Yesterday I read a short book of photographs depicting a narrative of important events, people and things in the history of Davenport, Iowa. It covered a broad range of topics under the umbrella of the dominant white culture. It served its purpose, yet it wasn’t the best.
Davenport: Jewel of the Mississippi by David Collins, et. al., was published by Arcadia Publishing in 2000. It is one of a series of similar single-subject books made available at large, chain bookstores like Barnes and Noble, which may be where I bought it. Like many short books (128 pages) more is left out than included about the city.
The story is told in photo captions, so there is little detail. For example, there is a photo of Joe Whitty who founded Happy Joe’s Pizza and Ice Cream Parlor, which had hundreds of franchises in its best days. The caption doesn’t mention the name of his restaurant, relying on the reader’s knowledge to invoke that memory. If that’s all one knew about Joe Whitty, it would be fine. It makes a point in the narrative.
As with anything, personal memories are more important when writing autobiography. I remember when Joe Whitty and his family came to Davenport and rented a home two houses north of our family. He opened a bake shop at Mercy Hospital and became its dietary director, according to his obituary. I used to play with his eldest son, who assumed responsibility as president of the company for 39 years. I also know a franchisee who had multiple restaurants. There is a lot more to the story. Rather than reflect what the picture-book says is history, I should draw on my own experience in telling my story.
How does one use such a picture-book when writing autobiography?
If nothing else, reading the book created epiphanies about my life. The narrative is a certain kind of boosterism, highlighting things that may have been important to the authors. If I made a list of topics to cover from the book, they would be selected based on what memory I have of them. That could be useful.
For example, there are more photos of Bix Beiderbecke in the book than of any other person. He was born in Davenport and lived on Grande Avenue in early life. He became a world renown cornet player and died of pneumonia at age 28. In 1971, the Bix Beiderbecke Memorial Society was organized after a musical group from New Jersey came to see Beiderbecke’s birthplace and play music near his grave. Following that, the Davenport BixFest became an annual event in the band shell on the levee near the Mississippi River.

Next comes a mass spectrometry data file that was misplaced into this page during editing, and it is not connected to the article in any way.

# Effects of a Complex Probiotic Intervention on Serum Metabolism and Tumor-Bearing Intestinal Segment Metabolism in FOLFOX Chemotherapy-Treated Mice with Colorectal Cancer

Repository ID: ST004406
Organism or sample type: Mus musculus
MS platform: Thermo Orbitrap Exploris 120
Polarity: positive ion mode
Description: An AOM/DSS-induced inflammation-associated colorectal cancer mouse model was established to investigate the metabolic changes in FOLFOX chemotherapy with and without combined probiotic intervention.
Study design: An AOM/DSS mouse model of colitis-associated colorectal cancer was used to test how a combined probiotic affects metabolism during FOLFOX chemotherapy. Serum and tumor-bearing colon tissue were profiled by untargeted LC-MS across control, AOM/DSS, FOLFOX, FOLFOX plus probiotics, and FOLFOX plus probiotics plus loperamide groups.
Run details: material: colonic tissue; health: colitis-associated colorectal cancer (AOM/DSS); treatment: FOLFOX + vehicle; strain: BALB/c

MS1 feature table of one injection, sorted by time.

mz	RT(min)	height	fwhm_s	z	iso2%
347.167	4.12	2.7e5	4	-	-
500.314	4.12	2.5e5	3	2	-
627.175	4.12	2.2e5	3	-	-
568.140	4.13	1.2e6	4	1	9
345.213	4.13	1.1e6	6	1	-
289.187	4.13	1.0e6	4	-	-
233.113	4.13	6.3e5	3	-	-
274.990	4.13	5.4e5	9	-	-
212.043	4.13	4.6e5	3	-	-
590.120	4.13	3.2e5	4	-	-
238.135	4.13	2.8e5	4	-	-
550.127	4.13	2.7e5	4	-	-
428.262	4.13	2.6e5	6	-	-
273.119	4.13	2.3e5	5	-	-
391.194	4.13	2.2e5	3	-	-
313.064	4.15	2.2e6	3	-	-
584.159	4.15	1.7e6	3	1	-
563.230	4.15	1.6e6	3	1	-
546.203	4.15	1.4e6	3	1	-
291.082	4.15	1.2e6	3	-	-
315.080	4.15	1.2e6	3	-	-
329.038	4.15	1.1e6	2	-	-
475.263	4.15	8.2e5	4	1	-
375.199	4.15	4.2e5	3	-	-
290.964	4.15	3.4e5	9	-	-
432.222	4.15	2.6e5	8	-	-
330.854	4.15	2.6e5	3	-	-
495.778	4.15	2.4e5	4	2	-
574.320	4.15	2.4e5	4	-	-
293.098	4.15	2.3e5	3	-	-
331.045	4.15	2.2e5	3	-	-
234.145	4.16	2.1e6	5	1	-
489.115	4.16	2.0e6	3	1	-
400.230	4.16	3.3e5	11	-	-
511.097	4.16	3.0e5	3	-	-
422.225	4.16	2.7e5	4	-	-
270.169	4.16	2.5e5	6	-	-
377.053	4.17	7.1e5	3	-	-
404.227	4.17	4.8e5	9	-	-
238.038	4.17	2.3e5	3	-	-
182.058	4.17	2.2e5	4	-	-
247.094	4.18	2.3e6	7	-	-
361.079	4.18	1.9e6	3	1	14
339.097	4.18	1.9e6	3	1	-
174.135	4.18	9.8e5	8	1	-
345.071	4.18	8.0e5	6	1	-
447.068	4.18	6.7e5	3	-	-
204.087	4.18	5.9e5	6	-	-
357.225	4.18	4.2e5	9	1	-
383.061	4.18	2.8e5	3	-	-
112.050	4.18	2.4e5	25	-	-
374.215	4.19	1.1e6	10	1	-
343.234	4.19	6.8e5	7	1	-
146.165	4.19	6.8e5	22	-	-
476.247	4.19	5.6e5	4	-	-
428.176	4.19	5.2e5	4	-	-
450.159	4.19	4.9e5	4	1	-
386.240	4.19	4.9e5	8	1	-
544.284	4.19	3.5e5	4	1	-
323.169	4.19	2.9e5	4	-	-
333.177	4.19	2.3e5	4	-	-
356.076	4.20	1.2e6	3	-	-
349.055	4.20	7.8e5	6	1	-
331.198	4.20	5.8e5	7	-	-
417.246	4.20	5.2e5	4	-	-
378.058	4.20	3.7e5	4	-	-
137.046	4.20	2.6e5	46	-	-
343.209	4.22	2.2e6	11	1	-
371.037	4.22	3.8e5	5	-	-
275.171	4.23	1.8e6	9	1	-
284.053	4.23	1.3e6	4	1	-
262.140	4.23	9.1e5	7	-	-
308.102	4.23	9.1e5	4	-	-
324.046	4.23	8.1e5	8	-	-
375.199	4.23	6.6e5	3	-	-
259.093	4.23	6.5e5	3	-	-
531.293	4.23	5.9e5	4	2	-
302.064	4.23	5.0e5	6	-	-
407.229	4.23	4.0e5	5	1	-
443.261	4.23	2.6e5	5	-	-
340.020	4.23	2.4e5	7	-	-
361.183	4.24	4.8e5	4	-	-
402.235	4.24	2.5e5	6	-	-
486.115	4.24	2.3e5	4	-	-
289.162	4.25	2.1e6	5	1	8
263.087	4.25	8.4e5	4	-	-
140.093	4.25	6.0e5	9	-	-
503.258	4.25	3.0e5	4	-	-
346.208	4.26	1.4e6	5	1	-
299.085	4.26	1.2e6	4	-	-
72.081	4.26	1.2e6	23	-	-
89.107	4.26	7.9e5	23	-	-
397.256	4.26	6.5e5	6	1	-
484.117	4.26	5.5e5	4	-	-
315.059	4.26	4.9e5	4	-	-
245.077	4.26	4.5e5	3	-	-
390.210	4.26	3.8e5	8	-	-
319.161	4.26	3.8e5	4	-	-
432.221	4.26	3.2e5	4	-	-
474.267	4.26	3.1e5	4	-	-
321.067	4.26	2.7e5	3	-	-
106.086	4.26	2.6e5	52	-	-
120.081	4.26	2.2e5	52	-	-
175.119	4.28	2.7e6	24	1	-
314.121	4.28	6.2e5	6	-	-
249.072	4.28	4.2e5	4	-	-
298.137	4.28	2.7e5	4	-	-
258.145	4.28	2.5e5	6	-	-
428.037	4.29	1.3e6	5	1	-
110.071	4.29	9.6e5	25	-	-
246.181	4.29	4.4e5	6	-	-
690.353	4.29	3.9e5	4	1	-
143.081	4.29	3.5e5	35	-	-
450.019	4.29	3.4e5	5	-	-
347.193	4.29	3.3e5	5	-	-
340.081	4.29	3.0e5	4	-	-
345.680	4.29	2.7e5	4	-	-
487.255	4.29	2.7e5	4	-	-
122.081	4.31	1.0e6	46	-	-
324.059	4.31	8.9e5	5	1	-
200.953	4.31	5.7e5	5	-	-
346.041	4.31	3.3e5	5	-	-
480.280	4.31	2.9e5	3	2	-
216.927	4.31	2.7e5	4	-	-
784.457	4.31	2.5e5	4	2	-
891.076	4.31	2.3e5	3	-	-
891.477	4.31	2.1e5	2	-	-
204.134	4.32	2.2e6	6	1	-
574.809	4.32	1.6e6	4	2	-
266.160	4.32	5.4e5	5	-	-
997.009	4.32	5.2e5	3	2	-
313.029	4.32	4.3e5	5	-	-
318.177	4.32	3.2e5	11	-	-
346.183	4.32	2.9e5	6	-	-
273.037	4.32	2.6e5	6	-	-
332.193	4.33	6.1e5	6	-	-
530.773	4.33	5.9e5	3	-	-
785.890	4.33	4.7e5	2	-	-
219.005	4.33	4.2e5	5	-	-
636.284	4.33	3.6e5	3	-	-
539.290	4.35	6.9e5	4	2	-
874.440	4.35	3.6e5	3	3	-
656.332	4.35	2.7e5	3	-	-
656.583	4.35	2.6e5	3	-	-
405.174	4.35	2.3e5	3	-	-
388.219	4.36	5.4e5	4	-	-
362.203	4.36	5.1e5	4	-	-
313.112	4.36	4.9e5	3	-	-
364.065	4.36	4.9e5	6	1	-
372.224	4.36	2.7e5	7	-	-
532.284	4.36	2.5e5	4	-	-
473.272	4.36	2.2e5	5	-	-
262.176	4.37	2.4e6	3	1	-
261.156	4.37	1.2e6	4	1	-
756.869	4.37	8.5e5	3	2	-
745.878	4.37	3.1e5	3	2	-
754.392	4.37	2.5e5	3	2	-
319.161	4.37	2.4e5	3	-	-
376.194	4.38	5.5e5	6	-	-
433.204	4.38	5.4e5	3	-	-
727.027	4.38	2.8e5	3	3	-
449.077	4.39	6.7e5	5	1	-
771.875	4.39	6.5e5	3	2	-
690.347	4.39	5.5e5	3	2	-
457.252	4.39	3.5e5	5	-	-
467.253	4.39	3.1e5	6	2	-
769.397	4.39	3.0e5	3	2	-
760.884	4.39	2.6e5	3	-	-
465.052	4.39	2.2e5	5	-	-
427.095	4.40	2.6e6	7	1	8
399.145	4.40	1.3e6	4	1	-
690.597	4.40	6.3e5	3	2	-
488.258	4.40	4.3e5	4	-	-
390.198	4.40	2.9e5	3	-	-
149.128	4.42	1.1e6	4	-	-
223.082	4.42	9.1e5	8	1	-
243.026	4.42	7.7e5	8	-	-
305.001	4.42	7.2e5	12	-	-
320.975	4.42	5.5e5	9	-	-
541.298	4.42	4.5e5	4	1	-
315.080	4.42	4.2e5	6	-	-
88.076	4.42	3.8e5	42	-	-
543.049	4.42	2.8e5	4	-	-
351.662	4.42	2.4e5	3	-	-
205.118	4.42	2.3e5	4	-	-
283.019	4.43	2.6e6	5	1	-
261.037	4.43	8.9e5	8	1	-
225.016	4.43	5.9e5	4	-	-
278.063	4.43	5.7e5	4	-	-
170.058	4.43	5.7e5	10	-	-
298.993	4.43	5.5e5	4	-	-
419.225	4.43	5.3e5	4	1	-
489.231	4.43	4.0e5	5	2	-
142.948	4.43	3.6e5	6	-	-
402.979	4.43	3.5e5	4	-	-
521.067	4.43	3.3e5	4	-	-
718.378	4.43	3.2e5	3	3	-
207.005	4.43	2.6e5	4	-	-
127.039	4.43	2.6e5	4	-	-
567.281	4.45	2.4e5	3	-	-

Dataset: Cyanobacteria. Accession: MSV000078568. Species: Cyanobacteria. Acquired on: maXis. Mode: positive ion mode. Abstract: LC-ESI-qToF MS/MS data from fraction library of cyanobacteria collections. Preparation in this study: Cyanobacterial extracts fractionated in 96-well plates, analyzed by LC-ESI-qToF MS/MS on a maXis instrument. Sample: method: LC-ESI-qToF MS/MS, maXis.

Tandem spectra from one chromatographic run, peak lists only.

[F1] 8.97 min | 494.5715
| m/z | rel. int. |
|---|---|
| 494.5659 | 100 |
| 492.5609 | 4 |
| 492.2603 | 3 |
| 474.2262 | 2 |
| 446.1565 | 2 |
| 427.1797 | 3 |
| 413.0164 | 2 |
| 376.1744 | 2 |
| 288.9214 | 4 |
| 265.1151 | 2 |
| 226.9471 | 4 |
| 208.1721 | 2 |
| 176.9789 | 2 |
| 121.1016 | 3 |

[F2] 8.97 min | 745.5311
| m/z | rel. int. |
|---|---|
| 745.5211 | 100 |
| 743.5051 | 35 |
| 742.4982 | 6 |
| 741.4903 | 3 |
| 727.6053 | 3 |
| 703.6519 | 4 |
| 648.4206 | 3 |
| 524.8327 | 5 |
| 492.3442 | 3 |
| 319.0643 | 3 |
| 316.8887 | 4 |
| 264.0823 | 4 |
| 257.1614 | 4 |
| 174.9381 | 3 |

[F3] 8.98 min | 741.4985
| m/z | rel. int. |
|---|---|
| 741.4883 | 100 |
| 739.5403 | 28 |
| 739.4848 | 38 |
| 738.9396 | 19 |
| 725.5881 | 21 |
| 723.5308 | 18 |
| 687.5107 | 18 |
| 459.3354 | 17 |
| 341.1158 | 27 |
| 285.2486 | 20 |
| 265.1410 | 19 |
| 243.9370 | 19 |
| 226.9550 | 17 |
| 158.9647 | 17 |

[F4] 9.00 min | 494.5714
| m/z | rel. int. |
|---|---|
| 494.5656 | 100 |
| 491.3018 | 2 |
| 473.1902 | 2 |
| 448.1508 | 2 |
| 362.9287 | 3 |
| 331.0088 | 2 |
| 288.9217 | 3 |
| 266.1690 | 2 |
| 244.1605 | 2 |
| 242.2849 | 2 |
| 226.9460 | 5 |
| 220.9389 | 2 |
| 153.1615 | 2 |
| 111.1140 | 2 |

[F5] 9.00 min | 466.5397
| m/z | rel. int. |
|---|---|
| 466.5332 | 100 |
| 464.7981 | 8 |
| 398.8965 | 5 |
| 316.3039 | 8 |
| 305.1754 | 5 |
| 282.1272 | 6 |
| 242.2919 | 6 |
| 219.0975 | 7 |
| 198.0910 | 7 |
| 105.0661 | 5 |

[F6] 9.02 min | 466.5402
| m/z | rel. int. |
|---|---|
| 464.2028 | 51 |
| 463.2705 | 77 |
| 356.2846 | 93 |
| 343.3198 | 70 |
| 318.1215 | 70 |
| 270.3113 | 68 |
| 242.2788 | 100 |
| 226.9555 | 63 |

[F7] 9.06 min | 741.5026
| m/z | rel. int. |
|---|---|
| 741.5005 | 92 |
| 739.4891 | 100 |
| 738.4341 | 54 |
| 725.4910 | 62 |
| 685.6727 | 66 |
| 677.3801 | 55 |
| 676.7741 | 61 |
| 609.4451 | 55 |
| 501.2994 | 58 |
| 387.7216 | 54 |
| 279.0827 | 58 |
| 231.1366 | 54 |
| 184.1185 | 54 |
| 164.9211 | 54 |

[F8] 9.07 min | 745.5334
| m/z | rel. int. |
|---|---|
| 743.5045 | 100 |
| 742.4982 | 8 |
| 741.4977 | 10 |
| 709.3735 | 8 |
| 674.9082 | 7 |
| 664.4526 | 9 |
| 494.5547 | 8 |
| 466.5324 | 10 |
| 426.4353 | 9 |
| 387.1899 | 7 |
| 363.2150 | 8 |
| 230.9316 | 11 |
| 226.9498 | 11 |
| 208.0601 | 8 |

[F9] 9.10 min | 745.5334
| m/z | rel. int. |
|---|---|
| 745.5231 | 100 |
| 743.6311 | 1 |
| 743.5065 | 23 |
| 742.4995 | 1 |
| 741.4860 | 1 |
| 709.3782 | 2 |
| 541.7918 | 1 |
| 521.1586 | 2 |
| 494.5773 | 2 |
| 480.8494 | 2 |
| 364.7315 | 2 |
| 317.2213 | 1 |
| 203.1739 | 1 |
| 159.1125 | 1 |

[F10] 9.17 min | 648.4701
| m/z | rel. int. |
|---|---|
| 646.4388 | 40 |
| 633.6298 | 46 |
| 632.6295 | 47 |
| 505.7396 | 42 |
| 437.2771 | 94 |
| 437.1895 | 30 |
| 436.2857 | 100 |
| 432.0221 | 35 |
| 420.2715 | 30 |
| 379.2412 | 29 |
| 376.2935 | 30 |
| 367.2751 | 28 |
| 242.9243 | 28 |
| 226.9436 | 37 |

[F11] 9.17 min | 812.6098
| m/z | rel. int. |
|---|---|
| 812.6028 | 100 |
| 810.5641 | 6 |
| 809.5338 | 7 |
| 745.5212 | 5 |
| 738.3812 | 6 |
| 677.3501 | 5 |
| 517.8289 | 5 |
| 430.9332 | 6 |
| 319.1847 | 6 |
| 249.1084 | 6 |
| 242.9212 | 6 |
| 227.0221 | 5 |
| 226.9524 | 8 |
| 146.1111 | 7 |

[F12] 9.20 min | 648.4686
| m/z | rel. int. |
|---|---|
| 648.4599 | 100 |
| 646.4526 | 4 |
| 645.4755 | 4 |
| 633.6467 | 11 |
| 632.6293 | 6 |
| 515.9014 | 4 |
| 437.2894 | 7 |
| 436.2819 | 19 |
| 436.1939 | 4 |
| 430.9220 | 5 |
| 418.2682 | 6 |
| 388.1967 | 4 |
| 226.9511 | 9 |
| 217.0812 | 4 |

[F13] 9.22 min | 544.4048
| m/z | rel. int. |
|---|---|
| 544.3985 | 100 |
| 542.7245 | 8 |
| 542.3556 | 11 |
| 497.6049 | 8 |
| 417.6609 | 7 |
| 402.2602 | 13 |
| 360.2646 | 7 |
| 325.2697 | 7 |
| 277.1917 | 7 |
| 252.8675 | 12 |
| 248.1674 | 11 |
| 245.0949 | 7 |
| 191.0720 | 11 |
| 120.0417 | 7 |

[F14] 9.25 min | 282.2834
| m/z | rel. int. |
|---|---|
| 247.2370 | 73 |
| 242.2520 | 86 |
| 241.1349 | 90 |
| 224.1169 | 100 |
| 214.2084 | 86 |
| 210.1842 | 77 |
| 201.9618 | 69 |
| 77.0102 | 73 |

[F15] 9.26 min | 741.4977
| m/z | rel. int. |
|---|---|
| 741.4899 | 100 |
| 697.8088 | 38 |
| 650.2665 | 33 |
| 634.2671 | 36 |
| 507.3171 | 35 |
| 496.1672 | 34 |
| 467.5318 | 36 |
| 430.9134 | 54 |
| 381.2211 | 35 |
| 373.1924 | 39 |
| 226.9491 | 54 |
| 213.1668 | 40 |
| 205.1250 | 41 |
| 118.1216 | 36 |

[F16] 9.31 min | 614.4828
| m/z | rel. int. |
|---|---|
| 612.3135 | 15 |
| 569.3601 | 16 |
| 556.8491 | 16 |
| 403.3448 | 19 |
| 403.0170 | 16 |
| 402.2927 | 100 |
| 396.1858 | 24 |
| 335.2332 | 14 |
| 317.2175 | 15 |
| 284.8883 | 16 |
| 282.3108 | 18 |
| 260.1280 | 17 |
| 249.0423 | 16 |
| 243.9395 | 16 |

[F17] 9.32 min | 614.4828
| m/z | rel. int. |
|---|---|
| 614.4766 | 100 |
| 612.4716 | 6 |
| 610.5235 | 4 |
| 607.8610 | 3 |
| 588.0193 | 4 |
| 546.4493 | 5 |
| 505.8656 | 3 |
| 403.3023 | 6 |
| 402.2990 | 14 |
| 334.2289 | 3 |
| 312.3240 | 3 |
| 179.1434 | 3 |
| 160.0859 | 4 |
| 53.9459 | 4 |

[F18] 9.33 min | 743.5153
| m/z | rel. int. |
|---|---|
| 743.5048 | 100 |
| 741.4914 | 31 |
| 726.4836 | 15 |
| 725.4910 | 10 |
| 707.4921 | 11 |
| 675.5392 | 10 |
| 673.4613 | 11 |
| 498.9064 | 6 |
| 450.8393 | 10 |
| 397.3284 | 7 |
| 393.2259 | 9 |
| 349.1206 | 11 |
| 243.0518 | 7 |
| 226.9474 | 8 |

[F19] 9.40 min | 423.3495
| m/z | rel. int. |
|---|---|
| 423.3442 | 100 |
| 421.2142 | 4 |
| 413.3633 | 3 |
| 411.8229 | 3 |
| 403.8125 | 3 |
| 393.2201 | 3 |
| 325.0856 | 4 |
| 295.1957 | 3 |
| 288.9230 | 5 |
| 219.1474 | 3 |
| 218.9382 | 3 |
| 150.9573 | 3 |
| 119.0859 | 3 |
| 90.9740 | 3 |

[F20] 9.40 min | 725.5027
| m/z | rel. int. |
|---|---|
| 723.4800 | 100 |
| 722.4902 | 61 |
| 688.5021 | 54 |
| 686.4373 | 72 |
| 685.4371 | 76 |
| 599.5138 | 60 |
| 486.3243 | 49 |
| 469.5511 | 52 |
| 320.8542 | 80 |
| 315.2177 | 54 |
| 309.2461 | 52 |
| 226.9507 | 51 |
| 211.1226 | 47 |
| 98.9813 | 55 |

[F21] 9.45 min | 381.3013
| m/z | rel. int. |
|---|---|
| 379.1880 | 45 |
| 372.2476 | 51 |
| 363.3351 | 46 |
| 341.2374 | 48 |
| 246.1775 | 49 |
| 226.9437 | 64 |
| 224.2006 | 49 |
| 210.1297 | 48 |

I have little interest in Bix boosterism. I attended the BixFest once or twice and ran multiple times in the Bix 7, which is a 7-mile foot race through Davenport that attracts some of the best runners in the world. Other connections include that the first thing I saw when emerging from the Paris Metro on the left bank in 1974 was a large poster of Beiderbecke. I also lived with one of my band mates on Walling Court near the Beiderbecke home. These stories, I believe, are more interesting than the broad cultural aspects of Bix commemoration. They are important to my autobiography.
Despite my dislike for the picture-book narrative, I plan to get a pad of Post-It Notes and annotate photos that prompt significant memories. I’ll pick a few people I knew — Rep. James Leach, Father James Conroy, and Mayor Kathryn Kirschbaum — and leave out more famous or special ones who had little connection to my life. There is no need to re-tell the story of Ronald Reagan living at the Vale Apartments and working at WOC Radio.
There are also plenty of important buildings among the photos. Places like the Lend-A-Hand Club, Sacred Heart Cathedral, and the Mississippi Hotel are all meaningful. I envision using them to evoke something in my narrative when needed.
I have two copies of the book, so I can write in the margins of the one used for research. I doubt I will. As curator of a several thousand book library, I resist writing in books. This project is more about me than the history the picture-book posits. I want to preserve the books in good condition as long as I own them.
It was a good day reading this book.